Swing and Bebop
Glenn Miller successful band leader. Signature music: "In the Mood." Played trombone in the Dorsey brothers. Played in Ben Pollack's band.
Bud Powell piano, instrumental in the development of bebop.
Kenny Clarke House drummer at Minton's playhouse.
Jay McShann pianist and band leader; his band features the likes of Ben Webster and Charlie Parker.
Swing Street reference to 52nd street which hosted major jazz clubs during the swing and the bebop era.
Minton's Playhouse a Harlem jazz club that saw the emergence of bebop and hosted artists such as Dizzy Gillespie, Charlie Christian. the house band included Thelonious Monk on piano, Joe Guy on trumpet, Nick Fenton on bass, and Kenny Clarke on drums.
Billy Strayhorn famous for his collaboration with Duke Ellington.
Billy Berg's jazz club in Hollywood.
Lionel Hampton one of the first to use the vibraphone in jazz. Part of Benny Goodman's quartet, along with Gene Krupa, Teddy Wilson and Goodman. This group was one of the first racially integrated group to perform. Many renowned artists passed through his group: Dizzie Gillespie, Clifford Brown, Wes Montgomery, Quincy Jones, etc.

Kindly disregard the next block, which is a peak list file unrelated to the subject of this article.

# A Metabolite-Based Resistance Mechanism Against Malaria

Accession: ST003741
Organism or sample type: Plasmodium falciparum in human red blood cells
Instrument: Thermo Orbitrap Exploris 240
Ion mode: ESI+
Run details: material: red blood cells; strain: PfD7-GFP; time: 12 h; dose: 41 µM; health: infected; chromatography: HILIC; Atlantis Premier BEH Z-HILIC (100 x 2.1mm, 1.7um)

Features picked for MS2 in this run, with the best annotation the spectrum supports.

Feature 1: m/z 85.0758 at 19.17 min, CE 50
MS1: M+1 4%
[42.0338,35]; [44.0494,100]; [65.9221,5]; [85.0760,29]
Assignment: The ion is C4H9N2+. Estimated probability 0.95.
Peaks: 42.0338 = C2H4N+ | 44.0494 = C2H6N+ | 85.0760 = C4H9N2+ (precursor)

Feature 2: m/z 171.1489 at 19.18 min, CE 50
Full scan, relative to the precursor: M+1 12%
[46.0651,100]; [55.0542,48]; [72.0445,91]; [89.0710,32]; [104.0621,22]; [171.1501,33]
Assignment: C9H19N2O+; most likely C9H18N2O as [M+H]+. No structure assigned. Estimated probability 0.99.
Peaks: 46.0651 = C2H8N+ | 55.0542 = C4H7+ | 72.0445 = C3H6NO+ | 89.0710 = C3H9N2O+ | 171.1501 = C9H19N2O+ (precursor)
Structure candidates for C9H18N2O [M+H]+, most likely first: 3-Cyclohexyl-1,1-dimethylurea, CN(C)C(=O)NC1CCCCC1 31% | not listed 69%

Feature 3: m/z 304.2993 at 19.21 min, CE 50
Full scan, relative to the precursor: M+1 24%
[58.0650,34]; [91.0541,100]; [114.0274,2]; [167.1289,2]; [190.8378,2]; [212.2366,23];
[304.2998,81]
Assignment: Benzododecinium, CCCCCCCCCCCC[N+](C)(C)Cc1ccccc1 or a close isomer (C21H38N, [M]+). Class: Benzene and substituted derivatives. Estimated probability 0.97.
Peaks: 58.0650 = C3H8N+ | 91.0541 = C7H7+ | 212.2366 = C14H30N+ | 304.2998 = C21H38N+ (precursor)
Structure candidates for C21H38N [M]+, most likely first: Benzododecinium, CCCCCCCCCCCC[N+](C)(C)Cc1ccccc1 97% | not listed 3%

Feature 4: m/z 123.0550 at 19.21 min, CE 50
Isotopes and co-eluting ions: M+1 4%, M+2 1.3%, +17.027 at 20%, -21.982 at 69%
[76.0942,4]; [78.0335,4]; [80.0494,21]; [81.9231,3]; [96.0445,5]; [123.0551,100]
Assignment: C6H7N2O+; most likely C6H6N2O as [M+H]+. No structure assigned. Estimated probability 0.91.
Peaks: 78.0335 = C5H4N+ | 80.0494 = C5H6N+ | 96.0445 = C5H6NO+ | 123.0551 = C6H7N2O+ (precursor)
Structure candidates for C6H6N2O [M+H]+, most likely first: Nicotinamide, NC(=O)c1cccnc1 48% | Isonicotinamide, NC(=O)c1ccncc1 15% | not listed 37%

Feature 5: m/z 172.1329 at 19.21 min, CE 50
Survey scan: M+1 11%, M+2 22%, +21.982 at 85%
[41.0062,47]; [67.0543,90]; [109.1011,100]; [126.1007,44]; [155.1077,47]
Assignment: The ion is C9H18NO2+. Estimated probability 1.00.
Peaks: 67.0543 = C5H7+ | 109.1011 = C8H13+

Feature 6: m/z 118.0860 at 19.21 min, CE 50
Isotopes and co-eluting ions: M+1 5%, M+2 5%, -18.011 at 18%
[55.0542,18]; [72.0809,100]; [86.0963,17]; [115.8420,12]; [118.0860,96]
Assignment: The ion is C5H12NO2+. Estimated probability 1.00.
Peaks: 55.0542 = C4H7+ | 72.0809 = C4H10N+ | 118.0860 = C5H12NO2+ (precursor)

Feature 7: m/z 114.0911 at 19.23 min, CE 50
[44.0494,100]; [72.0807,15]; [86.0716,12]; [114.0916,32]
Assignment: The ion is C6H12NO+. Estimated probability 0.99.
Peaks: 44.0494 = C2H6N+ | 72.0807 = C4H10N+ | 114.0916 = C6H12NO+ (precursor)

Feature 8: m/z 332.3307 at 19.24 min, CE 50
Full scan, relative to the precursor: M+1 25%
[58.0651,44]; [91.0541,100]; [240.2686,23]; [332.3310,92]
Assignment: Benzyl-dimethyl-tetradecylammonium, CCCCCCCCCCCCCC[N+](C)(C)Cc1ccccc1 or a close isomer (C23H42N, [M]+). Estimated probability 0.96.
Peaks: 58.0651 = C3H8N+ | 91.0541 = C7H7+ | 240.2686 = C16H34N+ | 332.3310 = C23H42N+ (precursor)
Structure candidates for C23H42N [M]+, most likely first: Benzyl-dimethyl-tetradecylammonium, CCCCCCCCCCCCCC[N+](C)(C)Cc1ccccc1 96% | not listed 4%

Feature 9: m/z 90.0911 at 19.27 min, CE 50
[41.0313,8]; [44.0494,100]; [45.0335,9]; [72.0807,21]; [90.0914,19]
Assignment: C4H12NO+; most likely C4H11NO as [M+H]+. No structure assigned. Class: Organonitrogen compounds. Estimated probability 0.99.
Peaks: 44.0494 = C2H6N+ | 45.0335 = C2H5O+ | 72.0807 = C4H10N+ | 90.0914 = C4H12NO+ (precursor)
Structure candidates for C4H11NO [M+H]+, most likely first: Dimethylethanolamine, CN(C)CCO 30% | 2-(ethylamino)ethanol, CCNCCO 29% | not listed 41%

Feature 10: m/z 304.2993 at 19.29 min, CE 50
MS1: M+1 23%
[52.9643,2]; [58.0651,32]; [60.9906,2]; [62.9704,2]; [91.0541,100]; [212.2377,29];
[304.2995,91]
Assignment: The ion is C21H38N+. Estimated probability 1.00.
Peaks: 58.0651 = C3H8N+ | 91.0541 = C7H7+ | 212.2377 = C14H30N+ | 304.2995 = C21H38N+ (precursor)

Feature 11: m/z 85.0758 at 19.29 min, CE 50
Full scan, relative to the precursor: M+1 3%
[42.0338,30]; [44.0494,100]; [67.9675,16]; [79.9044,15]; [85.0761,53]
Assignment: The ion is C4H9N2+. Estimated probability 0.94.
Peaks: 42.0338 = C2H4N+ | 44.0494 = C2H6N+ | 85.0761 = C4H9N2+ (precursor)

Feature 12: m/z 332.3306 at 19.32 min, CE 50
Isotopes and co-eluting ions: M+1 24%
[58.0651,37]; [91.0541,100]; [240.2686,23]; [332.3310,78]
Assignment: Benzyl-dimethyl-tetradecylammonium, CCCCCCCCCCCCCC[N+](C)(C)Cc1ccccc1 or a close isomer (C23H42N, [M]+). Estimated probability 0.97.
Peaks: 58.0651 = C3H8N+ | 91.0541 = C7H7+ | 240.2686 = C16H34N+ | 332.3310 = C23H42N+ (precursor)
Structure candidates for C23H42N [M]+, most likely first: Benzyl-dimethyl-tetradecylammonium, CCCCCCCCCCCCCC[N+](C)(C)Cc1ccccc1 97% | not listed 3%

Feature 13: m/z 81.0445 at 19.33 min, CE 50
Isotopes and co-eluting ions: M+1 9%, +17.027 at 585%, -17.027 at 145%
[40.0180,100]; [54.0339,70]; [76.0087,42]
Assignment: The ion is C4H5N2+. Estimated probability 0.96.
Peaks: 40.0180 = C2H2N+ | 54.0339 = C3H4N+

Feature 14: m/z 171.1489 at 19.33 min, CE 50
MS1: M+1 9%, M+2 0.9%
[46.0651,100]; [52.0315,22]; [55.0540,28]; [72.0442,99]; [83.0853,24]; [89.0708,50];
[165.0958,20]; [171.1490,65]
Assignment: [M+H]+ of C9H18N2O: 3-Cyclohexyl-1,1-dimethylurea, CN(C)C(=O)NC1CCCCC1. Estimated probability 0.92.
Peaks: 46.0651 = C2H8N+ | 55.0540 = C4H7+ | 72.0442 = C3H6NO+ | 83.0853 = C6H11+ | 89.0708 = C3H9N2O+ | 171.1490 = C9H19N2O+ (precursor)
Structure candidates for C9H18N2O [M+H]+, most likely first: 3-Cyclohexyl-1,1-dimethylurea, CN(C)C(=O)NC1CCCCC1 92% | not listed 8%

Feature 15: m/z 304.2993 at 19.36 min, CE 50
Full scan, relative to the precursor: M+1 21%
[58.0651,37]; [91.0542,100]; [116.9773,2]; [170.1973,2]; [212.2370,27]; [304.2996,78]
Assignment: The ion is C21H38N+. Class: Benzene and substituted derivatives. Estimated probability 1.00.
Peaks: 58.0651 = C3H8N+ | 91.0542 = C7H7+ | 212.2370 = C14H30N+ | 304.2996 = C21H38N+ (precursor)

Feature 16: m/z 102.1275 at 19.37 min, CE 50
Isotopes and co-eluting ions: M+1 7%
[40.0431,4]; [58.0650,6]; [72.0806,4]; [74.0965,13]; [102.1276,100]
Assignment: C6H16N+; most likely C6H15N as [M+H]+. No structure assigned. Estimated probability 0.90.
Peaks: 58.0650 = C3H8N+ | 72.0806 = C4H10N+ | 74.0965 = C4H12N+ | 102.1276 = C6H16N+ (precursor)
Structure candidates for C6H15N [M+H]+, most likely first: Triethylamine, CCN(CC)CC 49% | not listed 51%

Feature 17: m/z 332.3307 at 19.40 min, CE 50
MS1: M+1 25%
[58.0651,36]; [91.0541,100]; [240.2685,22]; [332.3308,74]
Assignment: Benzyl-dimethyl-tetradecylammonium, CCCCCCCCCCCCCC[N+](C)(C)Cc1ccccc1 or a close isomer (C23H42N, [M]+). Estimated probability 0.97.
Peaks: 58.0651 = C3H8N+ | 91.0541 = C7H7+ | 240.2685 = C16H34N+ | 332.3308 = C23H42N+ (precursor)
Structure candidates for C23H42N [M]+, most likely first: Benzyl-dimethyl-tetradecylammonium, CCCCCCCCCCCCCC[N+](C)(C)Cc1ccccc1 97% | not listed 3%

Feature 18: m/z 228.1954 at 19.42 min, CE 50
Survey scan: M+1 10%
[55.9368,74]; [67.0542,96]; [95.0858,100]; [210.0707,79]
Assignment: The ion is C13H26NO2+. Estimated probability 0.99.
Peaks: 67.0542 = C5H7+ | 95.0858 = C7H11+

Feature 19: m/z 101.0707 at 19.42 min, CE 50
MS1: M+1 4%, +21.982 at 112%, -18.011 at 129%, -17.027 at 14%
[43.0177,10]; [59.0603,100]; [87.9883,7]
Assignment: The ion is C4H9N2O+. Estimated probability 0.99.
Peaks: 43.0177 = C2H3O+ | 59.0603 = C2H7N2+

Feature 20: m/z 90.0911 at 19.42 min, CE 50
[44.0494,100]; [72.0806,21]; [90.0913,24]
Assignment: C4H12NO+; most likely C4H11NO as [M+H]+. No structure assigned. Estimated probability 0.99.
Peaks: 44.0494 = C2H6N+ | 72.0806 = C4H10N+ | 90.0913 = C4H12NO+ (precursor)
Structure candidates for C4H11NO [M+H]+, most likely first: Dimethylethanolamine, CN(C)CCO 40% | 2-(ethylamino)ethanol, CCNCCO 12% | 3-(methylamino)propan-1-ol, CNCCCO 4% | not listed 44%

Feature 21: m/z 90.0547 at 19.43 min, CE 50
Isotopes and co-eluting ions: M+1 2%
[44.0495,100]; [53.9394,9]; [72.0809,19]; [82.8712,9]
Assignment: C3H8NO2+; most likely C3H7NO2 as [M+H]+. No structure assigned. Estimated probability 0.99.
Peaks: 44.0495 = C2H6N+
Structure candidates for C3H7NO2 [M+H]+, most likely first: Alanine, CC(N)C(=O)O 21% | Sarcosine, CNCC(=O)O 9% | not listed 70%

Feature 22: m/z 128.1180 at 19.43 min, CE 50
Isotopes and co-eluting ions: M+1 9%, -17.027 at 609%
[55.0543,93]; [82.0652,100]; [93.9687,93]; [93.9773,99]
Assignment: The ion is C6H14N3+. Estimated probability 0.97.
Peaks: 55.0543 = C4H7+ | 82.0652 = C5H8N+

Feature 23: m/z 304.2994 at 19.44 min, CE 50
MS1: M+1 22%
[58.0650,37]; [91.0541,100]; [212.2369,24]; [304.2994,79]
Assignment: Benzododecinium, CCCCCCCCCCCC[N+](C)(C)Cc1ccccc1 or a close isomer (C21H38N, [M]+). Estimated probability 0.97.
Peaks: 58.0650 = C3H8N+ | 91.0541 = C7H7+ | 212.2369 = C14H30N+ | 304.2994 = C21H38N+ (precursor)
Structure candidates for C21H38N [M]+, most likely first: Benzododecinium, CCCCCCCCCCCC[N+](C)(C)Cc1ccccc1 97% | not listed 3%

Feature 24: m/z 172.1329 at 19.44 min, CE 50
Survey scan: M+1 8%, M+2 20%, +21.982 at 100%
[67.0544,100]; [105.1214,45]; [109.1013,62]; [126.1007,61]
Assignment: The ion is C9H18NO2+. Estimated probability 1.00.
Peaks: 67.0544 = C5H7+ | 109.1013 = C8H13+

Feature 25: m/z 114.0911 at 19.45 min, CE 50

The band to follow Duke Ellington at the Cotton Club was Cab Calloway's band. Though classically trained singer in the opera, he always aspired to be in show business. He went to Chicago where he joined the Alabamians, who later changed their name to the Missourians when they moved to New York. Calloway was not a jazz singer but a showman who surrounded himself with jazz musicians. By the late 1930's Cab Calloway was the most successful African American band leader in the country.
Milt Hinton, Chu Berry, Dizzy Gillespie all played at Cab Calloway's band. Chu Berry was next in line after Coleman Hawkins. When Lester Young was fired from the Fletcher Henderson Band, Berry was the guy to replace him.
Jimmy Lunsford's band was a